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Women's remote work, Idea feedback, Office attire

01 Dec 2022
AOM Insights
Virtual Work Offers Pros and Cons for Women’s Careers

Remote work can have both positive and negative effects on gender equality, including women’s career advancement, pay, work-family balance, and well-being, according to AOM scholars.

When it comes to generating new ideas, people get more stimulation and varied points of view from collaborators they don’t know or don’t know well. But when it comes time to refine ideas, close friends and partners offer more insightful criticism.

Clothing choices don’t only affect how people perceive us. What we wear to work can influence how we think about ourselves and even change the ways we behave at work. When people feel good about their work clothes, they actually perform better at their jobs.

Nondisclosure and noncompete agreements. Incentive pay formulas. Mandatory arbitration clauses. Workplace dating disclosures. The list of contracts employees have to sign goes on and on. Employers who make workers sign such contracts may be hurting the employees, their own ability to manage the employees, and even the long-term success of their organizations.

Star performers—from Sheryl Sandberg to LeBron James to Indra Nooyi—often get credit for lifting their teams to new heights. Yet some star performers’ luster dims after they move to new organizations. How new teammates perceive these stars can have profound effects on whether the stars flounder or flourish.

CEOs are not all from elite backgrounds, as many people might think, and CEOs from different social class backgrounds tend to work in different industries, according to a German study detailed in an Academy of Management Discoveries article.

Leaders Pay Dearly for Not Communicating Enough

New infographic:

International Day of Persons with Disabilities

The United Nations’ is Dec. 3. This year’s theme is “transformative solutions for inclusive development: the role of innovation in fueling an accessible and equitable world.” Here are some relevant findings by AOM scholars:

Employing people with disabilities is not just the right thing to do—it promotes corporate social responsibility and leads to favorable reputation effects for organizations.

U.S. legislators need to keep pace with Internet technology to prevent sharing economy businesses from circumventing the landmark Americans with Disabilities Act, according to an Academy of Management Discoveries article.

AOM scholars discover that when supervisors and subordinates both had disabilities, or when neither had disabilities, their relationships were fine. But when a supervisor had a disability and the subordinate did not, or vice versa, they reported poorer relationships.


Despite the billions of dollars U.S. companies spend on diversity programs each year, current strategies will not necessarily achieve their goals. Programs designed to increase the number of hires, promotions, or pay raises among people with disabilities, ethnic and racial minorities, women, immigrants, and LGBT or poor people fail to hit the mark, an Academy of Management Review article shows.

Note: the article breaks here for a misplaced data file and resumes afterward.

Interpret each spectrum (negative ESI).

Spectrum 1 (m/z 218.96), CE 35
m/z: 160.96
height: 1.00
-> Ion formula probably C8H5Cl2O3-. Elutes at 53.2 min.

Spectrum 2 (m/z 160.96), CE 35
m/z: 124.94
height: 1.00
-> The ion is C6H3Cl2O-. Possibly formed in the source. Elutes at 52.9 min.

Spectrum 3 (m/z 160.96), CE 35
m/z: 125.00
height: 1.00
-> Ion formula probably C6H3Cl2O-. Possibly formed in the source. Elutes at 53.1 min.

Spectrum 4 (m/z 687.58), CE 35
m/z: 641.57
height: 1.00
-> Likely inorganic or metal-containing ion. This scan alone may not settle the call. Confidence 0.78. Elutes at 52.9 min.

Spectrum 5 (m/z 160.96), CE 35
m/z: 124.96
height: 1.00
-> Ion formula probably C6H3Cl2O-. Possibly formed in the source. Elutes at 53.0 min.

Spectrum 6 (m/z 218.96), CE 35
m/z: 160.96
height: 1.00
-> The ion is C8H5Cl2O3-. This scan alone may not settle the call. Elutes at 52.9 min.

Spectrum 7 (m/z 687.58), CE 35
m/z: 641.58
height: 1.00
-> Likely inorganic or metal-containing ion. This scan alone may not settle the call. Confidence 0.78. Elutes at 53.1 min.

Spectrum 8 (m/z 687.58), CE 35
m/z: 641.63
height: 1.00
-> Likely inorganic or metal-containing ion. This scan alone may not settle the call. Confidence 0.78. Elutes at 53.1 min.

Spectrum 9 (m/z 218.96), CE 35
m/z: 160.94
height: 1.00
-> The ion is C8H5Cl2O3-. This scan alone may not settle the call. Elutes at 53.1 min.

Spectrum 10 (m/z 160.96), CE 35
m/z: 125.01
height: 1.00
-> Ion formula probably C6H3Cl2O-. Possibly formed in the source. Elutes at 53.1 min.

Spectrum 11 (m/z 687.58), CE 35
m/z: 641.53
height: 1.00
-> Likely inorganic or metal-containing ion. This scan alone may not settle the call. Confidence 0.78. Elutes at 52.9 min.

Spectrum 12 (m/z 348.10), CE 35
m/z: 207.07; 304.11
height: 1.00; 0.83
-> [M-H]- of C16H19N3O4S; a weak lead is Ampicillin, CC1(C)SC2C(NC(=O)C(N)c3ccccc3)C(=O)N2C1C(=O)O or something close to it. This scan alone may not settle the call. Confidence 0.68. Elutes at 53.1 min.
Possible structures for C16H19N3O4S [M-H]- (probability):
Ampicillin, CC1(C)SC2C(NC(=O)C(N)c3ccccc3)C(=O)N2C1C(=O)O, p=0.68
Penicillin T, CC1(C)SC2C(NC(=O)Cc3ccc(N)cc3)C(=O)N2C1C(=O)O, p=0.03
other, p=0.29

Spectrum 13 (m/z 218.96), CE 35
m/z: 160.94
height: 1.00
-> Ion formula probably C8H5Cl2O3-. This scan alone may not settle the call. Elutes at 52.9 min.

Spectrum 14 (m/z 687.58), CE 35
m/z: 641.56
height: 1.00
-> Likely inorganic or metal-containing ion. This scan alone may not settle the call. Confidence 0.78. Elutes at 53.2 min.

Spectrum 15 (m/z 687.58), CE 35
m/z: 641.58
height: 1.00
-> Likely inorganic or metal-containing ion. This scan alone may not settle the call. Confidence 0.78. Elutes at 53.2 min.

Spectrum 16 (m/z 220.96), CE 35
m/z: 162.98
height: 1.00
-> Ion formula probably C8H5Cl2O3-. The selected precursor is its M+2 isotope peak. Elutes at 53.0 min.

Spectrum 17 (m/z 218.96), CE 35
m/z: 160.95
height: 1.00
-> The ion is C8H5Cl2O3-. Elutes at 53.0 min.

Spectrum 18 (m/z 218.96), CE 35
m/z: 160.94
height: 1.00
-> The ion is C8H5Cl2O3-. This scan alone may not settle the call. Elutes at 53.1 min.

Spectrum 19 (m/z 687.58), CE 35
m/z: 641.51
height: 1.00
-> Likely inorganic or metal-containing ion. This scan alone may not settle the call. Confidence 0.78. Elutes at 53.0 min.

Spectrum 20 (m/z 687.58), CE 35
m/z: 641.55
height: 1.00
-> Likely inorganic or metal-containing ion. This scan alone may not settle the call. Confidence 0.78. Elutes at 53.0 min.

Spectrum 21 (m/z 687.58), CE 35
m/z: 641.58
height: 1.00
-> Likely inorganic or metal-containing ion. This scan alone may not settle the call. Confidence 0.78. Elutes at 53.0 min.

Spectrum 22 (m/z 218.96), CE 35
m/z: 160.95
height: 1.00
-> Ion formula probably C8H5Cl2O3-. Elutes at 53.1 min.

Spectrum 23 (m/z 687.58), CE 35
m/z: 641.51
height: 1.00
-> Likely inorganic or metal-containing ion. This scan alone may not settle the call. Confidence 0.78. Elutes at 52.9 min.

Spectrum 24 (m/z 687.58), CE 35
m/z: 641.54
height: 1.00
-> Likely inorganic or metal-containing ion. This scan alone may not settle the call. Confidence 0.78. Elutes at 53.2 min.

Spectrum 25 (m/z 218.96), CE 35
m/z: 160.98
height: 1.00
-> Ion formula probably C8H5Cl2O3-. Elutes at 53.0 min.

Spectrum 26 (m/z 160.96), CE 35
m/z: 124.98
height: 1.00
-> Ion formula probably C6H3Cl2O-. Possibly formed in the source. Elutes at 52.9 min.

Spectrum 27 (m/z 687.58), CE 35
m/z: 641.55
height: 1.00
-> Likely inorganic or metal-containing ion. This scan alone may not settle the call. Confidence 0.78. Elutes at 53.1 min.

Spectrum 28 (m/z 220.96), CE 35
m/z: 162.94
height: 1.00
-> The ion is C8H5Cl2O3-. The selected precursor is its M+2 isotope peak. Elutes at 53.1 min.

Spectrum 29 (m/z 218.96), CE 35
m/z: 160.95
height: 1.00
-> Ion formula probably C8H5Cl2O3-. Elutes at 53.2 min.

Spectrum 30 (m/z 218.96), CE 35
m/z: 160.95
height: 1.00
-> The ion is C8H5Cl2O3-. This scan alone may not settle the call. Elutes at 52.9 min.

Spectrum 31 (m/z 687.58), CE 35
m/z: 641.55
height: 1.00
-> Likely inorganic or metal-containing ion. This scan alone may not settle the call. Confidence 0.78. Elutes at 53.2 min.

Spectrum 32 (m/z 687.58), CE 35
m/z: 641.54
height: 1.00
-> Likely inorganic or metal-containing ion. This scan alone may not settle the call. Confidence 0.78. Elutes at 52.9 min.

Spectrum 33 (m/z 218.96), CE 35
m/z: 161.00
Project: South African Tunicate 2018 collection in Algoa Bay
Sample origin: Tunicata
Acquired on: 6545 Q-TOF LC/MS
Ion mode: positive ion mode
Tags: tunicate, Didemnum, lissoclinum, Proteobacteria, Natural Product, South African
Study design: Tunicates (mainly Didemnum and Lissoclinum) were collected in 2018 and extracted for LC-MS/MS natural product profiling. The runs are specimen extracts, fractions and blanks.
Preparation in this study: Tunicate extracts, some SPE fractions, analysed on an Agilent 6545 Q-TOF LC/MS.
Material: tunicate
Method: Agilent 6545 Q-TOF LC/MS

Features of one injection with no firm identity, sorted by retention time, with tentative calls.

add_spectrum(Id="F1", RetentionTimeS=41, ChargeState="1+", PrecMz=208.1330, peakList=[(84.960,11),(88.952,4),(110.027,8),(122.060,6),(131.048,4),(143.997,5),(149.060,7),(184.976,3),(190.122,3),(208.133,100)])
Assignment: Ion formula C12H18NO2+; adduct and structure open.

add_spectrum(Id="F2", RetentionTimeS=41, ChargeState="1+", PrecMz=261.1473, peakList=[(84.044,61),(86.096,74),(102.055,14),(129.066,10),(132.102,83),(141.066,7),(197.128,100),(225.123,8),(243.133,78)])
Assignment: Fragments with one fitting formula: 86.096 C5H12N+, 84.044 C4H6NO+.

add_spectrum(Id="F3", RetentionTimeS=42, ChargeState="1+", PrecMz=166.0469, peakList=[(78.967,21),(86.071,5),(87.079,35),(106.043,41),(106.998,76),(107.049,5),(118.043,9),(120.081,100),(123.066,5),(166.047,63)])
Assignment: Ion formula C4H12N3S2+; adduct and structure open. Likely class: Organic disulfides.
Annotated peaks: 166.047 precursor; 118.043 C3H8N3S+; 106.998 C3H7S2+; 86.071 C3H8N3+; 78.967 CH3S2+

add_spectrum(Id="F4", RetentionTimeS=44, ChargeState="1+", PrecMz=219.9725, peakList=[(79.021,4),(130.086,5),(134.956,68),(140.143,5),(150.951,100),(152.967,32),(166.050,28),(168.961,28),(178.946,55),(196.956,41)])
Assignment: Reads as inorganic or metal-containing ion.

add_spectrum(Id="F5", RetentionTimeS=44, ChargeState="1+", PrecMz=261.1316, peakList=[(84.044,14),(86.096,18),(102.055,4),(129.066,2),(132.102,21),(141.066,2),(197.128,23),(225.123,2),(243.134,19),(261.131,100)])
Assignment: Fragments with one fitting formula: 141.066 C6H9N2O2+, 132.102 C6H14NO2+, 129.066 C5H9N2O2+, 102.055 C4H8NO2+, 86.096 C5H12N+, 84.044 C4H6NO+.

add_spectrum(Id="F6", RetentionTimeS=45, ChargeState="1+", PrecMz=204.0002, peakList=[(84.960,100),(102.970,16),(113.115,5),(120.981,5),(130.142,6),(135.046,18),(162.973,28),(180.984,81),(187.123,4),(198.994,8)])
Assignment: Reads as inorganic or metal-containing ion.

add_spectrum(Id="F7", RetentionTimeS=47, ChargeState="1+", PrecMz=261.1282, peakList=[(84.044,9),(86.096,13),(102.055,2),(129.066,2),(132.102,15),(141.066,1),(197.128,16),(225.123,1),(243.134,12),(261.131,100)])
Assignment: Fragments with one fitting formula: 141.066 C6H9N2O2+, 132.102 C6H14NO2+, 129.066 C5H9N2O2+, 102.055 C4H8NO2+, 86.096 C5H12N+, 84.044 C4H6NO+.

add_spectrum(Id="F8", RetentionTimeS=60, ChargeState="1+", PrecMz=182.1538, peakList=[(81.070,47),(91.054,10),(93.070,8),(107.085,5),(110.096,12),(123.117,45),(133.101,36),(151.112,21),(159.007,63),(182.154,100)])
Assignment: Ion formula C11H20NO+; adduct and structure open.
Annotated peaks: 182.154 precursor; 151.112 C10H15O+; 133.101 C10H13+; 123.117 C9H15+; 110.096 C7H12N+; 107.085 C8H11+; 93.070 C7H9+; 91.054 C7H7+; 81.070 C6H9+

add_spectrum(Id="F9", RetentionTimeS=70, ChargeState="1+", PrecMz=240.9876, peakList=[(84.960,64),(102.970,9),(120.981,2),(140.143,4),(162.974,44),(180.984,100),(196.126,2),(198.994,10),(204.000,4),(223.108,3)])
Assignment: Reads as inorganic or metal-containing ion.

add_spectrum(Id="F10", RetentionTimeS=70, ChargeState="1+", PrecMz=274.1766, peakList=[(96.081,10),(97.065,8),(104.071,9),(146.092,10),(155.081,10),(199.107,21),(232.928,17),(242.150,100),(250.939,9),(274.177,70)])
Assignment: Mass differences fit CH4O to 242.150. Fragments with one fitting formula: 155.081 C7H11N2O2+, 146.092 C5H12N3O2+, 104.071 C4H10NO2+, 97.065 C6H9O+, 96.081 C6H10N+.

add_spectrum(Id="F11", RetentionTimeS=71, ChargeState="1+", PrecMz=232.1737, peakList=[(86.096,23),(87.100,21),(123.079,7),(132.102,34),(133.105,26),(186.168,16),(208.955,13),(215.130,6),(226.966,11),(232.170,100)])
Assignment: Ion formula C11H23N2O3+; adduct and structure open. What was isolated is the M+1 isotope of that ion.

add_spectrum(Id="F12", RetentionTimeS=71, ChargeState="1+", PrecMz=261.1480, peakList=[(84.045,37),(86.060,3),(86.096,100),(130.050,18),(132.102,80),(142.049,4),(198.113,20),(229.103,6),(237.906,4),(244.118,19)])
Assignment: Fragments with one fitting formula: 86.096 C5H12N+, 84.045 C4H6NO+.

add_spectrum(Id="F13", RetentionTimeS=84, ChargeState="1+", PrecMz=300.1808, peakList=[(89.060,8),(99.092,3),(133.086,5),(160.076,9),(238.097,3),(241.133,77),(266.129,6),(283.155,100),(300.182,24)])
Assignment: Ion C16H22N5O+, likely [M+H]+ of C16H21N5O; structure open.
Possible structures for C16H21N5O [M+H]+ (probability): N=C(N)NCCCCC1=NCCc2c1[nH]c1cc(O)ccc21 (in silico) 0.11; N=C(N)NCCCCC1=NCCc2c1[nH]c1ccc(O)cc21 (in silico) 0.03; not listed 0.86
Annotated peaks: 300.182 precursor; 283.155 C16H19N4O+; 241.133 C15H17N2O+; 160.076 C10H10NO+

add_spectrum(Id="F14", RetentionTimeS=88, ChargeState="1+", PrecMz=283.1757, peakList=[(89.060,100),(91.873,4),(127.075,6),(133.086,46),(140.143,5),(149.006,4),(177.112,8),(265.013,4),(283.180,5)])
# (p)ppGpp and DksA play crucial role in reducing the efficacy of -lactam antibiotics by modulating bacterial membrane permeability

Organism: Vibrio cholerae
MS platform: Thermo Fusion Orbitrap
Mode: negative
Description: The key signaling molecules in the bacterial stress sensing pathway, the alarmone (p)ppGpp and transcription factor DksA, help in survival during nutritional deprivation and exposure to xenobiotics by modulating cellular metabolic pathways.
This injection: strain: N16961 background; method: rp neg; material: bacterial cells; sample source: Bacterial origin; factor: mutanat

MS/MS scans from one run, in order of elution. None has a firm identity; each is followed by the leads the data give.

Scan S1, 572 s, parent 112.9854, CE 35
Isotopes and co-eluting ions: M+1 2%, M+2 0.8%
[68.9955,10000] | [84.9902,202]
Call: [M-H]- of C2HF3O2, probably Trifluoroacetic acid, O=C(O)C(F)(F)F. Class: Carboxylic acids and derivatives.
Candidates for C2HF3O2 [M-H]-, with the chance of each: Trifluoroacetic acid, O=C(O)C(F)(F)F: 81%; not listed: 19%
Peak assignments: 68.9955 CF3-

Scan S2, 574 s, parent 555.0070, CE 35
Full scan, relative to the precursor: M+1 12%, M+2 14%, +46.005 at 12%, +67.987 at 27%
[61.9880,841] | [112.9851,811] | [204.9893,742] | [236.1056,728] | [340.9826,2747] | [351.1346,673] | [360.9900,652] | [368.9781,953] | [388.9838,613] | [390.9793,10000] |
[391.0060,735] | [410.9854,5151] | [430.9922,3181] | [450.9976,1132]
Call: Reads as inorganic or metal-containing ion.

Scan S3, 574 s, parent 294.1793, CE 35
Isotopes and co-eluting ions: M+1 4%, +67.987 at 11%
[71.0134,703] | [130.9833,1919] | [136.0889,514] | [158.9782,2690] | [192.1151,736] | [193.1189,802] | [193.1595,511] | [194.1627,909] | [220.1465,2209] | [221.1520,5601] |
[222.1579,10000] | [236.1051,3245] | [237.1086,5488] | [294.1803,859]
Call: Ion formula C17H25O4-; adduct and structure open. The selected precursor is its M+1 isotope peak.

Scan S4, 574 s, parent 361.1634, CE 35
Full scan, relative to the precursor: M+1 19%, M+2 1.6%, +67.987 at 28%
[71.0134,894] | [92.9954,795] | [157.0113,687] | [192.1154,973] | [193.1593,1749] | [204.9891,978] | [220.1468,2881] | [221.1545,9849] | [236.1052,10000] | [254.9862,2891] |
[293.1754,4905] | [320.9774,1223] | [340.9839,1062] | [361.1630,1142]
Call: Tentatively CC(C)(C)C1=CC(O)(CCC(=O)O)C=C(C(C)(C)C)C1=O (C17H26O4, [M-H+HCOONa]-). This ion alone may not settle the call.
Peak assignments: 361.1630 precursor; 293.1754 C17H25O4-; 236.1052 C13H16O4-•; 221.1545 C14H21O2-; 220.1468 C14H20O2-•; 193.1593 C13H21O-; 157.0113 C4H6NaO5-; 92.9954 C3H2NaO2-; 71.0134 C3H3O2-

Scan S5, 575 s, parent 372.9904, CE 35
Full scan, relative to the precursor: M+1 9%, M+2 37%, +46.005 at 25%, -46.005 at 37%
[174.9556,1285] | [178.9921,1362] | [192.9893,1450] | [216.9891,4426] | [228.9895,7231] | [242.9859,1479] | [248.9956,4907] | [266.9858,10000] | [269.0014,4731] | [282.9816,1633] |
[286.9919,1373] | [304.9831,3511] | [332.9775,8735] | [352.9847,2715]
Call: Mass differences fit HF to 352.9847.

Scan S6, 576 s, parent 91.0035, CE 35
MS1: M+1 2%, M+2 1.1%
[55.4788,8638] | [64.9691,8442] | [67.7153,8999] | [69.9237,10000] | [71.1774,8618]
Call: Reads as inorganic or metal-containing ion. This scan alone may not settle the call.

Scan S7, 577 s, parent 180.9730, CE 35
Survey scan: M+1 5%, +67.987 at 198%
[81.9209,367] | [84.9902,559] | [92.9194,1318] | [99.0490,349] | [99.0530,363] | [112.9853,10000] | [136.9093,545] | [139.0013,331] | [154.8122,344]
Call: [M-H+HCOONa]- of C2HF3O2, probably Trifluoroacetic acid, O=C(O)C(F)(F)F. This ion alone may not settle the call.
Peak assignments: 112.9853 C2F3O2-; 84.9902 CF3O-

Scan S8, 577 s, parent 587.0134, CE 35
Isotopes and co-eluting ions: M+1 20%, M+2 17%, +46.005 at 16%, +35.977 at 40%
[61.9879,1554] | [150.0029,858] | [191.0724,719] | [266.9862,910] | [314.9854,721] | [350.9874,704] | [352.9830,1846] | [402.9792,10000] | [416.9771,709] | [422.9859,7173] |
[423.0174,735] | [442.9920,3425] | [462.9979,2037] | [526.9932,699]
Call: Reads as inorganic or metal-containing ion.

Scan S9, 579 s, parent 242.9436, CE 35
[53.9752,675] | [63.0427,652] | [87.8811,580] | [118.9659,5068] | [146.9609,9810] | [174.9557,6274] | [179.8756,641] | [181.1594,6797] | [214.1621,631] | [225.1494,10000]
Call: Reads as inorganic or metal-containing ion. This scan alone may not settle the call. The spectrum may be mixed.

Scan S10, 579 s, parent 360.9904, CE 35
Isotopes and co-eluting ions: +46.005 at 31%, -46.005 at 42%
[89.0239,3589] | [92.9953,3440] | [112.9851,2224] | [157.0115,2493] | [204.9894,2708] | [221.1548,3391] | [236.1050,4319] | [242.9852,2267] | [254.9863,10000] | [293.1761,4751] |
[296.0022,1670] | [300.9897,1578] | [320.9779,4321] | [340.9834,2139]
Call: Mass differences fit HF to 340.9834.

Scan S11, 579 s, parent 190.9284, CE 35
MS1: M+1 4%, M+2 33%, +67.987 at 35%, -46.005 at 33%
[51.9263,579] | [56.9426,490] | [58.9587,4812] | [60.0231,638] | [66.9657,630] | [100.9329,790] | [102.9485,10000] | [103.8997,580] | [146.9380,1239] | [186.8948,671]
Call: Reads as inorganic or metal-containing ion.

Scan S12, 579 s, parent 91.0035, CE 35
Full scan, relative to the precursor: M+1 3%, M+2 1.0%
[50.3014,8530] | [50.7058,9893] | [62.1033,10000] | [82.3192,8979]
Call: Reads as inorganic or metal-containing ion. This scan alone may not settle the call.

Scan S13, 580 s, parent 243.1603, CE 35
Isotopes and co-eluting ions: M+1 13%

In democratic societies, new organizations addressing social causes need to create as much buzz as possible about themselves to grow. But social ventures under authoritarian regimes need to take a different approach, according to AOM scholars who studied a new human rights organization in Egypt, where disabled people face job discrimination.


Holiday Consumerism Is at the Heart of Dickens’ A Christmas Carol


Jazz lessons

AOM scholars analyzing aspects of jazz found lessons for managers and business leaders:

Creative teams that perform for audiences do best without typical leaders who just tell members what to do. Leaders who also help forge connections and build status through networks in their field are better at fueling creativity and popularity with such teams, according to an analysis of hundreds of New York City jazz bands.

“When you read about improvisation in the arts, you read a lot of positive accounts,” an AOM scholar says. “People think improvisation is fun, exhilarating, and can even be a transcendent, profound experience. Whether it’s in jazz, theater, or even in basketball. But then when you read accounts of improvisation in organizations, you read something very different.”

An indie film starring Miles Teller, about an ambitious jazz drummer and his brutal instructor, may offer surprising implications for certain kinds of organizations.

What matters in the workplace, according to AOM scholars, is the choice of music, which can help or hurt work tasks, depending on the music’s characteristics. For example, listening to fast music (like Duke Ellington’s “It Don’t Mean a Thing”), or loud music, increases arousal levels and narrows attention, which can help with reasoning for complex tasks.

AOM Insights joins forces with New York Times Licensing Group to inform managers and business leaders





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AOM research into actionable evidence for the workplace.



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